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On Saturday, November 29, 2003, at 01:07  AM, Herman Miller wrote:
> With a limited number of possible syllables, you'll probably end up
> having
> to reuse them in a context-sensitive fashion in many ways. You could
> give
> one meaning to a syllable when used in isolation, and a different
> meaning
> when used as part of a compound. The first syllable of a word could be
> a
> highly abstract "classifier" that determines the interpretation of
> following syllables. Say for instance that "an" refers to animals and
> "plan" to plants; "an-spi" could be a spider and "plan-spi" could be
> spinach. So you'd have two different roots with the same pronunciation
> "spi", but the context always makes it clear which one is intended.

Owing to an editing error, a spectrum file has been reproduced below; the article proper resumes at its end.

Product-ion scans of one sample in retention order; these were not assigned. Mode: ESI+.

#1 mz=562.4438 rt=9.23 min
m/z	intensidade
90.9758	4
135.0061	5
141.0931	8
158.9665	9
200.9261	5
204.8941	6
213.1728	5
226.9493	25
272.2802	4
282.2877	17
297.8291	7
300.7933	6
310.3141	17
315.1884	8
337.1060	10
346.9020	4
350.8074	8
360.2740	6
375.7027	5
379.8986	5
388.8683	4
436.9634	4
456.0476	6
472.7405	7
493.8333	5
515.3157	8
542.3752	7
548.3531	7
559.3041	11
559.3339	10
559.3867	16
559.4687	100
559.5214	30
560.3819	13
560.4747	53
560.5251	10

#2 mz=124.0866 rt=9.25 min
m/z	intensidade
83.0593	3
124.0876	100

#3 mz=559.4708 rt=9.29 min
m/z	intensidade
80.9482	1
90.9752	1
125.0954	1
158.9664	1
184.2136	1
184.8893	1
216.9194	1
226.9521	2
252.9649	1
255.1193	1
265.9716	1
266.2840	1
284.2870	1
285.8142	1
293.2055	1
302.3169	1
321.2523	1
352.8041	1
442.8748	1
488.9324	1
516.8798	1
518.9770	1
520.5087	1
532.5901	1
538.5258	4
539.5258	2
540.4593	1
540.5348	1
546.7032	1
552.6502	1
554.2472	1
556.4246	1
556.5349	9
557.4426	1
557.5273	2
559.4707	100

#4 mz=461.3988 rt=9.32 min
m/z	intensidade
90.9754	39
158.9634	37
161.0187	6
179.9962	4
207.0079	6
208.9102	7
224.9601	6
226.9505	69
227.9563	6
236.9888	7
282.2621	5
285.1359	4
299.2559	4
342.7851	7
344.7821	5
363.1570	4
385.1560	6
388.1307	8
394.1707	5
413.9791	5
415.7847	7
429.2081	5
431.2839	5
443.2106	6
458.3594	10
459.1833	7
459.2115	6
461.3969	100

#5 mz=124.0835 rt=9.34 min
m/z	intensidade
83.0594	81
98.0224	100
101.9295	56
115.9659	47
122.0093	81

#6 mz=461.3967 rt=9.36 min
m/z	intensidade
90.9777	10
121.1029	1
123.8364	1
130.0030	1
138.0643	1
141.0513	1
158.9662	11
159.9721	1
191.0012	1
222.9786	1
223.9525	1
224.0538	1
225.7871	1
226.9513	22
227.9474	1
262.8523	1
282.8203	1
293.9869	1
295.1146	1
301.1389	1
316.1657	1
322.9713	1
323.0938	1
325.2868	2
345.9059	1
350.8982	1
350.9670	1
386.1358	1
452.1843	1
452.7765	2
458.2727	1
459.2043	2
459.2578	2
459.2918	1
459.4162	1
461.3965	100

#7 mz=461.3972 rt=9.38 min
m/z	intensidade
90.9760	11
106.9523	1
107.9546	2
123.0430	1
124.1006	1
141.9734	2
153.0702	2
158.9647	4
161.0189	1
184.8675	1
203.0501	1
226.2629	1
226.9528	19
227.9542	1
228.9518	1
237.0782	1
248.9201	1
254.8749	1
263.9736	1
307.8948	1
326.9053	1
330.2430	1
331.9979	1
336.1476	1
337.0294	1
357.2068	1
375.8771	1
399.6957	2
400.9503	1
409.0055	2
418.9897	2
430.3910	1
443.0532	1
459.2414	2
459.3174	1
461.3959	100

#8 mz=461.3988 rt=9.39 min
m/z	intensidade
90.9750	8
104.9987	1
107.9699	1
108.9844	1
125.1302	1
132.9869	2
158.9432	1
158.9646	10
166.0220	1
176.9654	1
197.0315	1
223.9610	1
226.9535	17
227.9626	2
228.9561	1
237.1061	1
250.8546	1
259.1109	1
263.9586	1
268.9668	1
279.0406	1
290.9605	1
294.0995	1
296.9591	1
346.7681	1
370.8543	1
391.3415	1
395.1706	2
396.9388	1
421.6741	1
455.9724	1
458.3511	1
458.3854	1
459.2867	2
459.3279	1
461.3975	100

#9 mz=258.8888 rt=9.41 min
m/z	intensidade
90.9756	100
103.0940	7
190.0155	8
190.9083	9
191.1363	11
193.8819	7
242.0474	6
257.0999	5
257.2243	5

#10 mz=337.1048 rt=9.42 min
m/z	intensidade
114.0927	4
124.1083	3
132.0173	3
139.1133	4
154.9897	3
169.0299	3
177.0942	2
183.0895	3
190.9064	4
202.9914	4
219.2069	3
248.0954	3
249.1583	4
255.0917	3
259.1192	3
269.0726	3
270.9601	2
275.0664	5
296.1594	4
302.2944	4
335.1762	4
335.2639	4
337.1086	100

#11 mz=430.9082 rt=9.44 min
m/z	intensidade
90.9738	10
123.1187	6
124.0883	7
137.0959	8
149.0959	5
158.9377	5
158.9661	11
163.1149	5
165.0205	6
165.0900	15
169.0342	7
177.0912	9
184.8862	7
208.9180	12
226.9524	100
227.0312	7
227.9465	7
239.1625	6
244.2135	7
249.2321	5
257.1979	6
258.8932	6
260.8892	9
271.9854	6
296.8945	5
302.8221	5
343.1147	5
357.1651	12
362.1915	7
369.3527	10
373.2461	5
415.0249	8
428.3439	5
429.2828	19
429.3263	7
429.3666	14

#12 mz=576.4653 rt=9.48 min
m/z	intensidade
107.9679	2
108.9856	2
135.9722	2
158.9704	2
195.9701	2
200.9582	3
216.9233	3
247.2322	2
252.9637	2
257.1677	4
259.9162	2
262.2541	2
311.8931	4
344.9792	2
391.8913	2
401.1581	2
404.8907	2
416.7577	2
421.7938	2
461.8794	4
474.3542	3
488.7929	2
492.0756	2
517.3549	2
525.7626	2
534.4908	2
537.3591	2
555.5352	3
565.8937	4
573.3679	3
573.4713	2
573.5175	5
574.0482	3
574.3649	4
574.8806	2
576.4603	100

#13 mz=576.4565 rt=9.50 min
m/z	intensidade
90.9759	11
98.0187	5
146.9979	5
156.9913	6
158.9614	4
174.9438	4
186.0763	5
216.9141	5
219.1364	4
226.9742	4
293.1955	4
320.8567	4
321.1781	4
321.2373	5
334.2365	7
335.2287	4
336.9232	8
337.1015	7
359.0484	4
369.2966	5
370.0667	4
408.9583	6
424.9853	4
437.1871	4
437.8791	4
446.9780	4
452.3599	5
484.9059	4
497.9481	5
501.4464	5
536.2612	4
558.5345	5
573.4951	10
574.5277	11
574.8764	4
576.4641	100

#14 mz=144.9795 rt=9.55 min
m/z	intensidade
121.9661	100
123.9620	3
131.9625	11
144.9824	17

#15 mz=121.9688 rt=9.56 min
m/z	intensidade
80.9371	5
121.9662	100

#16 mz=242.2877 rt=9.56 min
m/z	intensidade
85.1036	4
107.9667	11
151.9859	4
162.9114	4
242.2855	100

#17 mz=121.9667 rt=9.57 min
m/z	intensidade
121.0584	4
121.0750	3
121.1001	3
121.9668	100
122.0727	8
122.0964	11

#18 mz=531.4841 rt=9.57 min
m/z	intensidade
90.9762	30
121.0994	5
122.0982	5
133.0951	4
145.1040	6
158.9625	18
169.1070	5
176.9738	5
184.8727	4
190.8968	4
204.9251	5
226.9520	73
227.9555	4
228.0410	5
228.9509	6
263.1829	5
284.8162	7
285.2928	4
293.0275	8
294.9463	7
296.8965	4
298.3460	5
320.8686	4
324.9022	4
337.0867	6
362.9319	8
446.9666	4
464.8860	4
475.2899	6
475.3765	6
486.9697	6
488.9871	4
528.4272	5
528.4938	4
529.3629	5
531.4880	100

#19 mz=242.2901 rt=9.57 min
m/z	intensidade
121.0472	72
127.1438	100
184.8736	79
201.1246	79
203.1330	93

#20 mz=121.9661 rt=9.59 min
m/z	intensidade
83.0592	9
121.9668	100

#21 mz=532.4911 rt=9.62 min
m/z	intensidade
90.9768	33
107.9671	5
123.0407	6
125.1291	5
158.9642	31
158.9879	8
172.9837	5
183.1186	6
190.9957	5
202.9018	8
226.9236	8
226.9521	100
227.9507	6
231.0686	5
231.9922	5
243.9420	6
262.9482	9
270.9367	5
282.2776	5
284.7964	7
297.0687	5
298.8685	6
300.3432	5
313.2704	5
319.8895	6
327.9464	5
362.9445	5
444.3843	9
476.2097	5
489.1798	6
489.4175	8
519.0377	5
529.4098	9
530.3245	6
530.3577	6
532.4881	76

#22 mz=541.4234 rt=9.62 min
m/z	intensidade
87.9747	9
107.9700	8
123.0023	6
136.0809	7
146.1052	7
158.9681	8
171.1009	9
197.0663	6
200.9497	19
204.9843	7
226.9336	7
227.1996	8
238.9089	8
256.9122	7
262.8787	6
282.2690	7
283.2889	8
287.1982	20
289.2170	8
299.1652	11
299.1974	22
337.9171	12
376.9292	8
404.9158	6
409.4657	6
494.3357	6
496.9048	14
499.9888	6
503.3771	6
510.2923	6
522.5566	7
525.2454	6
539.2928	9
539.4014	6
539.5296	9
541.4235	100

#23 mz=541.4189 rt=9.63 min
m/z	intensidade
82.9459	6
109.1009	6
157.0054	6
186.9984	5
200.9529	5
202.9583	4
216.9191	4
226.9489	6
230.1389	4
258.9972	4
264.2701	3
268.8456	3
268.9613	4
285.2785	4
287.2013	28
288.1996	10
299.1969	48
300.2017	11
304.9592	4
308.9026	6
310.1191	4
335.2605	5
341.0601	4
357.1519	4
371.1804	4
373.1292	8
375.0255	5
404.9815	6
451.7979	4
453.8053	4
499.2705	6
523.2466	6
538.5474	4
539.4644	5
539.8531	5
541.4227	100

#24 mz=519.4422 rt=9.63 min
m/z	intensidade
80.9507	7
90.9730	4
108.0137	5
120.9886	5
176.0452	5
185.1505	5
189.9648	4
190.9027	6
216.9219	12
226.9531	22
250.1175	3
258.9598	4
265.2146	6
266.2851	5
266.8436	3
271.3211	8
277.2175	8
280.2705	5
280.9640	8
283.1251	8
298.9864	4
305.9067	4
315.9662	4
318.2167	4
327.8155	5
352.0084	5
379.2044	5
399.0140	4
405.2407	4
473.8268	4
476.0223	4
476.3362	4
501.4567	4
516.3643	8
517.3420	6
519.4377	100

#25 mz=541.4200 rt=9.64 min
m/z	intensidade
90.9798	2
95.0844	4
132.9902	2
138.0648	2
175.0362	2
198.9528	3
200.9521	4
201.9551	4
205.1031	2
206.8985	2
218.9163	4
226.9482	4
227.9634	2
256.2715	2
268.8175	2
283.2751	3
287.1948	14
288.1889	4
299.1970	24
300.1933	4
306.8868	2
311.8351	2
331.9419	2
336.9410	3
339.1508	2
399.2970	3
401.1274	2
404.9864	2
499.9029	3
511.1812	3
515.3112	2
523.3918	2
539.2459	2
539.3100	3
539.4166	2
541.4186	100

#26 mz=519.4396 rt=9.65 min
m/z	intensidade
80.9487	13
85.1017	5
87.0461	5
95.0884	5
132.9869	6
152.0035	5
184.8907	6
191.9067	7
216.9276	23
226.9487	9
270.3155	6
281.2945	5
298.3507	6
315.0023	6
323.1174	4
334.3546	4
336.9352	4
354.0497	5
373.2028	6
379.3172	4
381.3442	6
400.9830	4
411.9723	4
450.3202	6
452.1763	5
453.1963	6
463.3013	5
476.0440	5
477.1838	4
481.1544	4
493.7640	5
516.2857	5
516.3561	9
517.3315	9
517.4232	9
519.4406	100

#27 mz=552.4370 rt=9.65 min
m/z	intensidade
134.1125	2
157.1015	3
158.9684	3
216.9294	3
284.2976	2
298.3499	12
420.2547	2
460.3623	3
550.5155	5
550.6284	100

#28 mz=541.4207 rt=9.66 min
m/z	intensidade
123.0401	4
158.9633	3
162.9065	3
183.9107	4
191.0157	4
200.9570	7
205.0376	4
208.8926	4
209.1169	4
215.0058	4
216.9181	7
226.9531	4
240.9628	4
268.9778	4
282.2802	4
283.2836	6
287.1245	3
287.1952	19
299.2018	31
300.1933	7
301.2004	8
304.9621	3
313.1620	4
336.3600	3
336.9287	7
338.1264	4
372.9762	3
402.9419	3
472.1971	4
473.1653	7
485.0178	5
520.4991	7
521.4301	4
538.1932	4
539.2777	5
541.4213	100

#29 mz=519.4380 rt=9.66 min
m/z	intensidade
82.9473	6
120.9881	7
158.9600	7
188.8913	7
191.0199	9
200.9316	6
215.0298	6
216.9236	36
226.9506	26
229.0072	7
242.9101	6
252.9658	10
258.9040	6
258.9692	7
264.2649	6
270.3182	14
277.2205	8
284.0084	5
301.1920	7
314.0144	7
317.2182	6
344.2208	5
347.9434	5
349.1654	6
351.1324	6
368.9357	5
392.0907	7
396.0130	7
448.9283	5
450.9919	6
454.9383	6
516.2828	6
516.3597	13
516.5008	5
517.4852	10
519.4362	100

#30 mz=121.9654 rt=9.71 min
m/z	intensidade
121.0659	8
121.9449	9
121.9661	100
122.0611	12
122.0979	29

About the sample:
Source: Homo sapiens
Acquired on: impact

>

Rokbeigalmki has aspects of this kind of stuff.  For instance, there
are certain word-final consonants that are heavily associated with
certain classifications: /d/ sentient (mald=human), /l/ animal
(beijambal=bear), /s/ plant (ghoumfes=wheat), /t/ time (seflat=night),
for example.
So sometimes you get the same root with different suffixes:
slyithl = snake
slyiths = honey locust tree
This is because even in English i call honey locust trees 'snake trees'
because of their long and twisted brown-and-green seedpods.  So i
decided to call them 'snake trees' in Rokbeigalmki too.


-Stephen (Steg)
  "...i took the cane from a blind man
   and i tasted the fruit in the garden of eden
   when i walk out of here
   you know i'll stand clear
   but the taste in my mouth still remains, still remains"
      ~ 'eden' by guster